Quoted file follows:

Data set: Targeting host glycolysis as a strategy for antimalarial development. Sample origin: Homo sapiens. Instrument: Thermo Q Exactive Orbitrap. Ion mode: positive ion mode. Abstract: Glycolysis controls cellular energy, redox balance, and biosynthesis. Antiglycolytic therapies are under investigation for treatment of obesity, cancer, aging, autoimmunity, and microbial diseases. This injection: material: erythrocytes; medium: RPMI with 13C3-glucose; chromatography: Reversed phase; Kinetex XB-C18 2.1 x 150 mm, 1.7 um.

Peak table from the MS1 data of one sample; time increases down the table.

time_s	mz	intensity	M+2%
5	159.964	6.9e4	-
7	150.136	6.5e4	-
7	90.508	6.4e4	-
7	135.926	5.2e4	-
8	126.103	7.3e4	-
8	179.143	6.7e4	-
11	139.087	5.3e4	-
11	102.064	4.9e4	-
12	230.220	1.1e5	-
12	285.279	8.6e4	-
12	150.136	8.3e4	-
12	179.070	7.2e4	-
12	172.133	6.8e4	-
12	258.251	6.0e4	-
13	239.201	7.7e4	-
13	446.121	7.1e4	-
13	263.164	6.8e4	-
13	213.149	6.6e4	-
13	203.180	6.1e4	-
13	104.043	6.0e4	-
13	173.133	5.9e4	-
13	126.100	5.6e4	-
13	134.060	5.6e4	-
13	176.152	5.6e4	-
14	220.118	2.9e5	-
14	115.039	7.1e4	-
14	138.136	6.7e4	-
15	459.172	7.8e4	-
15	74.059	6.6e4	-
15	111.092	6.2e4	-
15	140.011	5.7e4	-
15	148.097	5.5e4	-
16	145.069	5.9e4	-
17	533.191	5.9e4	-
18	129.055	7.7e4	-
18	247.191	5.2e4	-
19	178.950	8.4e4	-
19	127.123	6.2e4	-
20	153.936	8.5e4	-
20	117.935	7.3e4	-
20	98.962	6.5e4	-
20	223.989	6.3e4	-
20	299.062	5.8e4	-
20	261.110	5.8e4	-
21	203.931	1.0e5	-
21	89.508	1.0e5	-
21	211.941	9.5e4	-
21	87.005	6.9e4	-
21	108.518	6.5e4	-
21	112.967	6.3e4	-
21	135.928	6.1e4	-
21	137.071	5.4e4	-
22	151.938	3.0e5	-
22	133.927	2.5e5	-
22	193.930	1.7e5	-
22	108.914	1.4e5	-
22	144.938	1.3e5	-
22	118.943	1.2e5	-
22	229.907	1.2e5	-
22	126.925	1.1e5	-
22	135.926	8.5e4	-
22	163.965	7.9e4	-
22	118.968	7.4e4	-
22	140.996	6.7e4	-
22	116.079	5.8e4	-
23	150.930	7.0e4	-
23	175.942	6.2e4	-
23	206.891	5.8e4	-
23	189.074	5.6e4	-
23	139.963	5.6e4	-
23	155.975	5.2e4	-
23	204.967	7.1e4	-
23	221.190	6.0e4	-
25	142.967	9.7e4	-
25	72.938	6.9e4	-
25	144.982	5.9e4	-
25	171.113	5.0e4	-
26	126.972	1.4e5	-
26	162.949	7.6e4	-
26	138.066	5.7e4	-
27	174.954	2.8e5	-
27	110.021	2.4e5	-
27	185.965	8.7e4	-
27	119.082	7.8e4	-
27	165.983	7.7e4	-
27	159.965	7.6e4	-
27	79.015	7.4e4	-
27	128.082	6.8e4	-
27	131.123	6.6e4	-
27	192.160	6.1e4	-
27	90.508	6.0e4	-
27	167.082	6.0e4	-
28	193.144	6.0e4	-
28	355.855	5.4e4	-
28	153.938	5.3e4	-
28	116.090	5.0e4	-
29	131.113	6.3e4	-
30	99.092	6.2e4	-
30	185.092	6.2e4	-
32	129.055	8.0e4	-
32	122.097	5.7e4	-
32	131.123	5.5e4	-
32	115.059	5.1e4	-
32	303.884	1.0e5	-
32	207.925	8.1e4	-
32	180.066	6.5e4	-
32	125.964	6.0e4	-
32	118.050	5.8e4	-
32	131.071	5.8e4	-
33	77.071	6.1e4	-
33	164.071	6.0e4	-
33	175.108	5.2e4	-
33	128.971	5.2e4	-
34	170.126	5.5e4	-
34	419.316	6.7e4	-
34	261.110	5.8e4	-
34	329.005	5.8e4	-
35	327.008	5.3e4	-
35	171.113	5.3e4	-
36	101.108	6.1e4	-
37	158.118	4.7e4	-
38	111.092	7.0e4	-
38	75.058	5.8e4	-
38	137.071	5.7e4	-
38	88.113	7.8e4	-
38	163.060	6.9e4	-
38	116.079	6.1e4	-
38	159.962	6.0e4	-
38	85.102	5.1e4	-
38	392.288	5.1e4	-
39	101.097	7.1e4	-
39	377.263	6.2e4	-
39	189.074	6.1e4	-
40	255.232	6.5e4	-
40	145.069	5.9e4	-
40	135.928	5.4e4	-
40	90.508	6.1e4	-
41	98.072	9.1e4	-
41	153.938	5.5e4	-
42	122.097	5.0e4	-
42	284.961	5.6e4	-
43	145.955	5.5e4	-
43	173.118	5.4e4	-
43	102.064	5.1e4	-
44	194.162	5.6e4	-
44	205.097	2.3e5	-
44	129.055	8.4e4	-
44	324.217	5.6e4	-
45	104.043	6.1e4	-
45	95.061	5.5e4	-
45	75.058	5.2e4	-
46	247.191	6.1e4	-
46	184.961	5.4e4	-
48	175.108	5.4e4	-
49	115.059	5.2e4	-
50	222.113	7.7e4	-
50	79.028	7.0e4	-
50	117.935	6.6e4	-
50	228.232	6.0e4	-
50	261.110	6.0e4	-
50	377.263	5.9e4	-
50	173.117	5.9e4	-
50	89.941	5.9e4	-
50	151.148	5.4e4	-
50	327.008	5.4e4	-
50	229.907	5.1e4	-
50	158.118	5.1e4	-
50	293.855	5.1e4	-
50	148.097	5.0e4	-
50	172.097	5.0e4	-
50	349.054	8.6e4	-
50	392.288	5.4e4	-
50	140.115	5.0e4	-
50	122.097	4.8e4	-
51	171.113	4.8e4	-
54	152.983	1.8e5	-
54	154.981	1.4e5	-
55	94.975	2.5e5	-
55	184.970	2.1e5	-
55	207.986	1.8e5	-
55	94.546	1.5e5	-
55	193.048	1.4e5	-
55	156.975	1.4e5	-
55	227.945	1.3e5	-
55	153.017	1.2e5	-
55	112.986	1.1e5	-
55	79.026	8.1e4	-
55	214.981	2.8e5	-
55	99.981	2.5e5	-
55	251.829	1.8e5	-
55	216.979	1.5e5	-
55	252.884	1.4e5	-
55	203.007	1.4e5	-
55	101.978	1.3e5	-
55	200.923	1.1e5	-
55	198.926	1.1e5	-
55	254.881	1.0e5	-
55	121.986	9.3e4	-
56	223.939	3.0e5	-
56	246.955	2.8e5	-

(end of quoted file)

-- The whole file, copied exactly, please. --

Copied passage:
Data set: Targeting host glycolysis as a strategy for antimalarial development. Sample origin: Homo sapiens. Instrument: Thermo Q Exactive Orbitrap. Ion mode: positive ion mode. Abstract: Glycolysis controls cellular energy, redox balance, and biosynthesis. Antiglycolytic therapies are under investigation for treatment of obesity, cancer, aging, autoimmunity, and microbial diseases. This injection: material: erythrocytes; medium: RPMI with 13C3-glucose; chromatography: Reversed phase; Kinetex XB-C18 2.1 x 150 mm, 1.7 um.

Peak table from the MS1 data of one sample; time increases down the table.

time_s	mz	intensity	M+2%
5	159.964	6.9e4	-
7	150.136	6.5e4	-
7	90.508	6.4e4	-
7	135.926	5.2e4	-
8	126.103	7.3e4	-
8	179.143	6.7e4	-
11	139.087	5.3e4	-
11	102.064	4.9e4	-
12	230.220	1.1e5	-
12	285.279	8.6e4	-
12	150.136	8.3e4	-
12	179.070	7.2e4	-
12	172.133	6.8e4	-
12	258.251	6.0e4	-
13	239.201	7.7e4	-
13	446.121	7.1e4	-
13	263.164	6.8e4	-
13	213.149	6.6e4	-
13	203.180	6.1e4	-
13	104.043	6.0e4	-
13	173.133	5.9e4	-
13	126.100	5.6e4	-
13	134.060	5.6e4	-
13	176.152	5.6e4	-
14	220.118	2.9e5	-
14	115.039	7.1e4	-
14	138.136	6.7e4	-
15	459.172	7.8e4	-
15	74.059	6.6e4	-
15	111.092	6.2e4	-
15	140.011	5.7e4	-
15	148.097	5.5e4	-
16	145.069	5.9e4	-
17	533.191	5.9e4	-
18	129.055	7.7e4	-
18	247.191	5.2e4	-
19	178.950	8.4e4	-
19	127.123	6.2e4	-
20	153.936	8.5e4	-
20	117.935	7.3e4	-
20	98.962	6.5e4	-
20	223.989	6.3e4	-
20	299.062	5.8e4	-
20	261.110	5.8e4	-
21	203.931	1.0e5	-
21	89.508	1.0e5	-
21	211.941	9.5e4	-
21	87.005	6.9e4	-
21	108.518	6.5e4	-
21	112.967	6.3e4	-
21	135.928	6.1e4	-
21	137.071	5.4e4	-
22	151.938	3.0e5	-
22	133.927	2.5e5	-
22	193.930	1.7e5	-
22	108.914	1.4e5	-
22	144.938	1.3e5	-
22	118.943	1.2e5	-
22	229.907	1.2e5	-
22	126.925	1.1e5	-
22	135.926	8.5e4	-
22	163.965	7.9e4	-
22	118.968	7.4e4	-
22	140.996	6.7e4	-
22	116.079	5.8e4	-
23	150.930	7.0e4	-
23	175.942	6.2e4	-
23	206.891	5.8e4	-
23	189.074	5.6e4	-
23	139.963	5.6e4	-
23	155.975	5.2e4	-
23	204.967	7.1e4	-
23	221.190	6.0e4	-
25	142.967	9.7e4	-
25	72.938	6.9e4	-
25	144.982	5.9e4	-
25	171.113	5.0e4	-
26	126.972	1.4e5	-
26	162.949	7.6e4	-
26	138.066	5.7e4	-
27	174.954	2.8e5	-
27	110.021	2.4e5	-
27	185.965	8.7e4	-
27	119.082	7.8e4	-
27	165.983	7.7e4	-
27	159.965	7.6e4	-
27	79.015	7.4e4	-
27	128.082	6.8e4	-
27	131.123	6.6e4	-
27	192.160	6.1e4	-
27	90.508	6.0e4	-
27	167.082	6.0e4	-
28	193.144	6.0e4	-
28	355.855	5.4e4	-
28	153.938	5.3e4	-
28	116.090	5.0e4	-
29	131.113	6.3e4	-
30	99.092	6.2e4	-
30	185.092	6.2e4	-
32	129.055	8.0e4	-
32	122.097	5.7e4	-
32	131.123	5.5e4	-
32	115.059	5.1e4	-
32	303.884	1.0e5	-
32	207.925	8.1e4	-
32	180.066	6.5e4	-
32	125.964	6.0e4	-
32	118.050	5.8e4	-
32	131.071	5.8e4	-
33	77.071	6.1e4	-
33	164.071	6.0e4	-
33	175.108	5.2e4	-
33	128.971	5.2e4	-
34	170.126	5.5e4	-
34	419.316	6.7e4	-
34	261.110	5.8e4	-
34	329.005	5.8e4	-
35	327.008	5.3e4	-
35	171.113	5.3e4	-
36	101.108	6.1e4	-
37	158.118	4.7e4	-
38	111.092	7.0e4	-
38	75.058	5.8e4	-
38	137.071	5.7e4	-
38	88.113	7.8e4	-
38	163.060	6.9e4	-
38	116.079	6.1e4	-
38	159.962	6.0e4	-
38	85.102	5.1e4	-
38	392.288	5.1e4	-
39	101.097	7.1e4	-
39	377.263	6.2e4	-
39	189.074	6.1e4	-
40	255.232	6.5e4	-
40	145.069	5.9e4	-
40	135.928	5.4e4	-
40	90.508	6.1e4	-
41	98.072	9.1e4	-
41	153.938	5.5e4	-
42	122.097	5.0e4	-
42	284.961	5.6e4	-
43	145.955	5.5e4	-
43	173.118	5.4e4	-
43	102.064	5.1e4	-
44	194.162	5.6e4	-
44	205.097	2.3e5	-
44	129.055	8.4e4	-
44	324.217	5.6e4	-
45	104.043	6.1e4	-
45	95.061	5.5e4	-
45	75.058	5.2e4	-
46	247.191	6.1e4	-
46	184.961	5.4e4	-
48	175.108	5.4e4	-
49	115.059	5.2e4	-
50	222.113	7.7e4	-
50	79.028	7.0e4	-
50	117.935	6.6e4	-
50	228.232	6.0e4	-
50	261.110	6.0e4	-
50	377.263	5.9e4	-
50	173.117	5.9e4	-
50	89.941	5.9e4	-
50	151.148	5.4e4	-
50	327.008	5.4e4	-
50	229.907	5.1e4	-
50	158.118	5.1e4	-
50	293.855	5.1e4	-
50	148.097	5.0e4	-
50	172.097	5.0e4	-
50	349.054	8.6e4	-
50	392.288	5.4e4	-
50	140.115	5.0e4	-
50	122.097	4.8e4	-
51	171.113	4.8e4	-
54	152.983	1.8e5	-
54	154.981	1.4e5	-
55	94.975	2.5e5	-
55	184.970	2.1e5	-
55	207.986	1.8e5	-
55	94.546	1.5e5	-
55	193.048	1.4e5	-
55	156.975	1.4e5	-
55	227.945	1.3e5	-
55	153.017	1.2e5	-
55	112.986	1.1e5	-
55	79.026	8.1e4	-
55	214.981	2.8e5	-
55	99.981	2.5e5	-
55	251.829	1.8e5	-
55	216.979	1.5e5	-
55	252.884	1.4e5	-
55	203.007	1.4e5	-
55	101.978	1.3e5	-
55	200.923	1.1e5	-
55	198.926	1.1e5	-
55	254.881	1.0e5	-
55	121.986	9.3e4	-
56	223.939	3.0e5	-
56	246.955	2.8e5	-